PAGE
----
Gori Municipality Administration

I can barely make out a badge on his shoulder as the rest of his body is covered by a green military blanket while he lies on a cot. Under his youthful face looks like a pillow my dad could sleep on, one stuffed to the max with origami, where the kid’s head is attempting to make a dent to escape the cold. His guard shack is half wood and half glass and there are a thick pair of gloves next to a ceramic cup. I slowly step away as not to disturb him while also making sure I don’t trip over something that destroys me.


Uplistsikhe Cave Town

I decide to pet the dog that approaches as I’m leaving the fort but our meeting is short as his two friends catch up and they run off, squeezing under a fence and probably looking for breakfast. This draws my attention to a little green bin surrounded by cigarette butts with the sticker “Ultras Against Racism” on it. Ultras are extreme sports fans that use banners and flares in stadiums and also like using their influence to support their political views. I also learned that the (Sunni) Muslim Brotherhood, founded in 1928, was started as a charity to push Sharia Law. The year of the Arab Spring legalized the group but it was later considered to be a terrorist organization by many countries.


Uplistsikhe Cave Town

At the end of the path is a house that appears to be abandoned, but many of the lived-in ones give that impression from the outside. On the wall is written a bunch of expletives so, of course, I must go and walk down the stairs built into the sidewalk past the bottles and broken doors. I probably would’ve entered the gate at the bottom had it not been locked. I’m quite sure someone knew I was coming and helped keep me from an international incident due to trespassing and not being able to explain why I felt important enough to go on private property.


Uplistsikhe Cave Town

Next on the morning’s agenda is to see the Memorial of Georgian Warrior Heroes, but first I must pass by a small sacrifice of books and what appears to be a steering wheel cover but is actually a much longer hose that has been set on its cardboard pyre for its partial burning before being left charred and covered in ash. Perhaps this is some foretelling of what these men have seen, and if so, I’m grateful they managed so I hopefully don’t see that violence so close in my lifetime, though others are still forced to struggle with that reality while trying to find a place to call home.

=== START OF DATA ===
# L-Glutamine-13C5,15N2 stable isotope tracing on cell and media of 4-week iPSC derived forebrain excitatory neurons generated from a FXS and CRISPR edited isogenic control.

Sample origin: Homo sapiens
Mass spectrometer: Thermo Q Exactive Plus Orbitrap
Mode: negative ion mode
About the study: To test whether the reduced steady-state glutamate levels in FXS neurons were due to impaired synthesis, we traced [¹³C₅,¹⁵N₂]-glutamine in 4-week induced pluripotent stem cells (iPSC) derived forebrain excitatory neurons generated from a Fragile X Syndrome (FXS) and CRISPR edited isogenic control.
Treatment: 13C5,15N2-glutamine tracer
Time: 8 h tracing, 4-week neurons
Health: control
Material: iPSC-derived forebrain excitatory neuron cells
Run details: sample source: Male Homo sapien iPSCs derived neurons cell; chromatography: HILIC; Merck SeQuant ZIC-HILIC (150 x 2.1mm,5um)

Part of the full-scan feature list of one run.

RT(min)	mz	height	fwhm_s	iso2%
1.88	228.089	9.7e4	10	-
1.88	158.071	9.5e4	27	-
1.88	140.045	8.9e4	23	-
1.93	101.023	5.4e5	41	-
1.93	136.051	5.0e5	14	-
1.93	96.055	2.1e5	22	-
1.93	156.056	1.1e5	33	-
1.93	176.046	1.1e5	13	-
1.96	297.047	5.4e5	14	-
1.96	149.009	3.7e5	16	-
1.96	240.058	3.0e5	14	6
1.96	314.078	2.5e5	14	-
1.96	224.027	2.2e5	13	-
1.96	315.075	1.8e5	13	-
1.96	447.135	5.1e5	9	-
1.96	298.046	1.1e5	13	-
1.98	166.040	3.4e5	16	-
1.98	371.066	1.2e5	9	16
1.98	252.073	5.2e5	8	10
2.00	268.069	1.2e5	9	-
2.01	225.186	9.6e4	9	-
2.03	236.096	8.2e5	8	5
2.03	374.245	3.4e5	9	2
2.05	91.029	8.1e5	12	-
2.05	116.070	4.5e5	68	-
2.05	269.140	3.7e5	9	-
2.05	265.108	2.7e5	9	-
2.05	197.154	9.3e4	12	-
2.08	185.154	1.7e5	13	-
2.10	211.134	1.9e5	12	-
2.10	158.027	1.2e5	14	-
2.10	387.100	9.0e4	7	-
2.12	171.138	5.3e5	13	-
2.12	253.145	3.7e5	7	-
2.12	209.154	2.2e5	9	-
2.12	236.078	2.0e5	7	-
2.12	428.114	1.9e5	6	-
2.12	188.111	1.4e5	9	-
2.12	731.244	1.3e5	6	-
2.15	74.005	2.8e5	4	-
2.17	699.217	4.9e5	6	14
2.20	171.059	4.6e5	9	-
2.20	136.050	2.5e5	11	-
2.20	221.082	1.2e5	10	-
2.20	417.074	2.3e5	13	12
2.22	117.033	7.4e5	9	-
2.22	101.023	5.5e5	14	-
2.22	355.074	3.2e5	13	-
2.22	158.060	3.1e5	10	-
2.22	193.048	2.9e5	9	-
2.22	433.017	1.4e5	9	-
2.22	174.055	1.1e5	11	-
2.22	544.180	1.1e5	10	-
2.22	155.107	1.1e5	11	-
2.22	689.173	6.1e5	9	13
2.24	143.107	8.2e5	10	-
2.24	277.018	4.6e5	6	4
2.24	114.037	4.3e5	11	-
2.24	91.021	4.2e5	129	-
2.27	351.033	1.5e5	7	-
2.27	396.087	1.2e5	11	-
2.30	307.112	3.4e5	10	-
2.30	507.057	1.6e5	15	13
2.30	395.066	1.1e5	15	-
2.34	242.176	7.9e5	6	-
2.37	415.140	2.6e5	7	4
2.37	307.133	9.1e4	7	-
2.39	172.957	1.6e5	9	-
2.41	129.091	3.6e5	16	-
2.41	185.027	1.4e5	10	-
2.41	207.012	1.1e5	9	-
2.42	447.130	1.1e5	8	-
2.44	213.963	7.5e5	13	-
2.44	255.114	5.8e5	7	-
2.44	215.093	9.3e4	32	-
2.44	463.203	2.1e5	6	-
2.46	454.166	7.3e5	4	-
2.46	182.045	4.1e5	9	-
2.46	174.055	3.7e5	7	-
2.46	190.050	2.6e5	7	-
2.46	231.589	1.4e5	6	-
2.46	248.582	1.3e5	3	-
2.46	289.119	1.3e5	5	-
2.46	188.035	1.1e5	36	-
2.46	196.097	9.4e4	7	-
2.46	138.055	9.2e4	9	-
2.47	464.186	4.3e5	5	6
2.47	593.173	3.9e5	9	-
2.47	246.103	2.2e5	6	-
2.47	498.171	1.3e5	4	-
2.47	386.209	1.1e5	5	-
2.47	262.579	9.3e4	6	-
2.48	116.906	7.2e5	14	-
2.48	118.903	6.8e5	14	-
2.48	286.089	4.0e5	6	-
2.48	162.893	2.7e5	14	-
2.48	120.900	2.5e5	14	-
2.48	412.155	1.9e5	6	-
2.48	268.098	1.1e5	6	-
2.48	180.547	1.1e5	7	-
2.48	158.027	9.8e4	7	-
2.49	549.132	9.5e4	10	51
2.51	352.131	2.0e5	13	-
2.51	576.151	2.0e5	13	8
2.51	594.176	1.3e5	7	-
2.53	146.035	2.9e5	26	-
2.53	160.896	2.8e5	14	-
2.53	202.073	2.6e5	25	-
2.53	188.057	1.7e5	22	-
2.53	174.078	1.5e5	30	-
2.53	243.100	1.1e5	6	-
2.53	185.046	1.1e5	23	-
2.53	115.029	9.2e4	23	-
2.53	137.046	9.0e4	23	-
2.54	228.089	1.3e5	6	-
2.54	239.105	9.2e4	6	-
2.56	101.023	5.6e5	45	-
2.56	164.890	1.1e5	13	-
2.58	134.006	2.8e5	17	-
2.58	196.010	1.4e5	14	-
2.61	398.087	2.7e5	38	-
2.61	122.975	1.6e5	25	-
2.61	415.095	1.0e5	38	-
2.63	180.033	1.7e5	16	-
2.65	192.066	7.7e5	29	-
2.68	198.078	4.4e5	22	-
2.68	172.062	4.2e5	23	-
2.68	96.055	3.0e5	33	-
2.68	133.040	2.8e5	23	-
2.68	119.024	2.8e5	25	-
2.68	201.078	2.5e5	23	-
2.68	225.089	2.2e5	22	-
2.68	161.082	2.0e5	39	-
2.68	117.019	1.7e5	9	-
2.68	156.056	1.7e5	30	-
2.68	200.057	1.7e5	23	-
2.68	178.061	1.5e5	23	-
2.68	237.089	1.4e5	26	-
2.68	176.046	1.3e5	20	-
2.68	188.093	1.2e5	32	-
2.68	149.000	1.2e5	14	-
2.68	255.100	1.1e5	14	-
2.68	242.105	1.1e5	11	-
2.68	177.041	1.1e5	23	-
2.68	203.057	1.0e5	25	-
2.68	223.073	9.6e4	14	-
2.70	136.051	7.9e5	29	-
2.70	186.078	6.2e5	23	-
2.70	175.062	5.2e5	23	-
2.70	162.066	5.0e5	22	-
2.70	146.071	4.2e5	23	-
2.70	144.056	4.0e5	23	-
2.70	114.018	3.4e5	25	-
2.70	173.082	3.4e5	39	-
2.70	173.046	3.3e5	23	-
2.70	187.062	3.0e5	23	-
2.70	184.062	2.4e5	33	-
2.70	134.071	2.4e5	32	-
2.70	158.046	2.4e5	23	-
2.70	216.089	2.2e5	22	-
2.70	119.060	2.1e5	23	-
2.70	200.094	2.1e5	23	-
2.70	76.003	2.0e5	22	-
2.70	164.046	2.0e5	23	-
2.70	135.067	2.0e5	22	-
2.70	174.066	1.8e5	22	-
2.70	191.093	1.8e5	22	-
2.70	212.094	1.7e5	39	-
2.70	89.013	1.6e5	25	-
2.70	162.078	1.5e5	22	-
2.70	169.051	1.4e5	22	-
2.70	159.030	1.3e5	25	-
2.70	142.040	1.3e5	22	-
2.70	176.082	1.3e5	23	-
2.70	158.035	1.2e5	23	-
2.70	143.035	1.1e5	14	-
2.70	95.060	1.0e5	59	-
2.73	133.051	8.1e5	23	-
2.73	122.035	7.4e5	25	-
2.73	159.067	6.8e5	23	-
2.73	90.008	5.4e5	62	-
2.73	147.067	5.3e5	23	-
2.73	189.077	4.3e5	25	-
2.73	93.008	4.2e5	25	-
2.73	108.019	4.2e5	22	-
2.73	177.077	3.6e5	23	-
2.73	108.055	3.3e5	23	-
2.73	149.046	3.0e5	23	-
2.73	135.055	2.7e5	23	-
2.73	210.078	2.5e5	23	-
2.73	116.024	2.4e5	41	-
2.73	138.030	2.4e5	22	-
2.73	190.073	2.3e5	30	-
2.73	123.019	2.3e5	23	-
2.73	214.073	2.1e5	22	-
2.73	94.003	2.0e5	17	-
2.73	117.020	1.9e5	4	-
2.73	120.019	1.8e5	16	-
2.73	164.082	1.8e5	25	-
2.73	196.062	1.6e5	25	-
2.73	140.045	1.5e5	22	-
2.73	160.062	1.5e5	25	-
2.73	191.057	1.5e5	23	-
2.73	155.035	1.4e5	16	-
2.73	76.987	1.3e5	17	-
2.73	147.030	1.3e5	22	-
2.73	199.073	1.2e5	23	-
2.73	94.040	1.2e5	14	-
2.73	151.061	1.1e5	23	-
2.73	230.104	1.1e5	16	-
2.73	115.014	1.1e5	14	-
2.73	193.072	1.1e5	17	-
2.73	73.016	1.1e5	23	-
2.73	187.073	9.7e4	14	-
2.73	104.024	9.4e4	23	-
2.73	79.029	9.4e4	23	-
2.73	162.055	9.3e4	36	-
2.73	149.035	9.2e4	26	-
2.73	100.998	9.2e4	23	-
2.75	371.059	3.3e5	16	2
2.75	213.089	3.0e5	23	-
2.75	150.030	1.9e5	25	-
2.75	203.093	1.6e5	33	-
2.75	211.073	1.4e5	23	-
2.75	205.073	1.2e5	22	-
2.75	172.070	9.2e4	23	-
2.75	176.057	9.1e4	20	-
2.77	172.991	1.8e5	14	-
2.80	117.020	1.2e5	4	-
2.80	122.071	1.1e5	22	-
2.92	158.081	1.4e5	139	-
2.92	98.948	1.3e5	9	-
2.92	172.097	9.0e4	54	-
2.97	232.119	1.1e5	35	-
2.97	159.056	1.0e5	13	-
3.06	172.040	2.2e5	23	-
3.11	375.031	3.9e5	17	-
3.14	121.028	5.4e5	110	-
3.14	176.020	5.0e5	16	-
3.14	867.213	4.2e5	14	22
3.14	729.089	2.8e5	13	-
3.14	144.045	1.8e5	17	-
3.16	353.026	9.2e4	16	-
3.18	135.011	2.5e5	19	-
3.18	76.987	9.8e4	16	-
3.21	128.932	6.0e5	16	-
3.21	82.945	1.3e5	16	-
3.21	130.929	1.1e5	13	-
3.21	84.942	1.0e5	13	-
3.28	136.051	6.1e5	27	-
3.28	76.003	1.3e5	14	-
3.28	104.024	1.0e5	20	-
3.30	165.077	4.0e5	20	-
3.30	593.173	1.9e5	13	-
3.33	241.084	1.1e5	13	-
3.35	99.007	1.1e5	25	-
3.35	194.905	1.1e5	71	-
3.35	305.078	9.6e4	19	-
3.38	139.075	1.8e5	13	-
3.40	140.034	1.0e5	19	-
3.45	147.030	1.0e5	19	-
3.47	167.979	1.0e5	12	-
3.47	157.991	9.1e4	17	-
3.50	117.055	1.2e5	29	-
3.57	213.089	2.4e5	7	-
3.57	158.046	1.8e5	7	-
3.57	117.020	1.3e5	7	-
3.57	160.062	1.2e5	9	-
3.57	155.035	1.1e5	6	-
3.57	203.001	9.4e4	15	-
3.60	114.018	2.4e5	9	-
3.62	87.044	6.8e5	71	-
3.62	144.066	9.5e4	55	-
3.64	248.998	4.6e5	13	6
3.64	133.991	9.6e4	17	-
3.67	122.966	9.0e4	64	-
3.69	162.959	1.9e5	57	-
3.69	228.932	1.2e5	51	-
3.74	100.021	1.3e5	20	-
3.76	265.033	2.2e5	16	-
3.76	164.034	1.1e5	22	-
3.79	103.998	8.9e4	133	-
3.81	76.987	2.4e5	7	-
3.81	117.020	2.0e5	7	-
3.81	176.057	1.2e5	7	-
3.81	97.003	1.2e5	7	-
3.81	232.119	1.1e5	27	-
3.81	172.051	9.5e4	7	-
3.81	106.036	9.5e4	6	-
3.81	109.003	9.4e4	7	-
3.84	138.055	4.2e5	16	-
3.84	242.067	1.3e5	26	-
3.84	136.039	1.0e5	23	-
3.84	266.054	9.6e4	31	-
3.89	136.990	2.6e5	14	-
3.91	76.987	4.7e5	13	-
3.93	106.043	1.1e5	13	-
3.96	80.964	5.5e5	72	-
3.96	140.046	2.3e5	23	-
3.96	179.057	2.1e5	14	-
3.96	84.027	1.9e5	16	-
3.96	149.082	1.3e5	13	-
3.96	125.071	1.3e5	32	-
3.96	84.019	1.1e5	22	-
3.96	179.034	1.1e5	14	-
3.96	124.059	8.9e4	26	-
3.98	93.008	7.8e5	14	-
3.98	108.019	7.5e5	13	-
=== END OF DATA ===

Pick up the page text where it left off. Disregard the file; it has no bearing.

Uplistsikhe Cave Town

The statues are massive as each one sits on a stone in a large circle, all broken in their own way — stab wounds, missing limbs, and decapitation. I take them in one-by-one and then as a whole to acknowledge the solemnness of this historical marker. I’ve spent the morning in my sole company so the man on his morning walking run quickly grabs me (not literally) out of the mood by tossing a piece of bread to a dog who is now taking the liberty of pooping in the middle of a large, but luckily clear, intersection.


Uplistsikhe Cave Town

I’m drawn into the courtyard of the Virgin Mary Temple and after a walk around the perimeter make my way through the colorful entrance, with a mosaic above the door, into a more highly painted scene, some of which is still in progress — and all using a majority of baby blue, brick red, and honey orange to tell the story of Jesus. I’m then frozen as one voice is joined by another by sounds I’ve only heard recorded, Gregorian chants, that speak to my soul as the words aren’t for me to interpret but to feel, and it’s magical. I would be drawn to any meeting place to leave with this sense of wellbeing instead of the fear and guilt I grew up with attending services as a child.


Uplistsikhe Cave Town

I’m walking on thin ice (meaning in a precarious or risky situation; also referring to a song by Pink Floyd released in 1979, episode 57 of MacGyver aired in 1988, and a documentary that was premiered on Earth Day 2012) back to the car. I’m sitting at a red light and watching the countdown timer for the left green arrow and wondering how many accidents that helps prevent by providing the driver a more accurate measure of how much time is left to get through the intersection. Perhaps it’s just the courteousness of the driving population in general that sets the standards for road manners regardless of local regulations.


Uplistsikhe Cave Town

Approaching Uplistsikhe Cave Town and there are friendly roadside horses and rambunctious dogs that can’t control their excitement but to bark and chase the car. I’m nervous to get out for fear they will scratch my camera or me if they’re the jumping kind but they seem to know that they’re not allowed inside the gate, neither is decorating, destroying, or drinking. Beware of the falling rocks and people and pay 20 more lari for a guide service if you need an interpreter.


Uplistsikhe Cave Town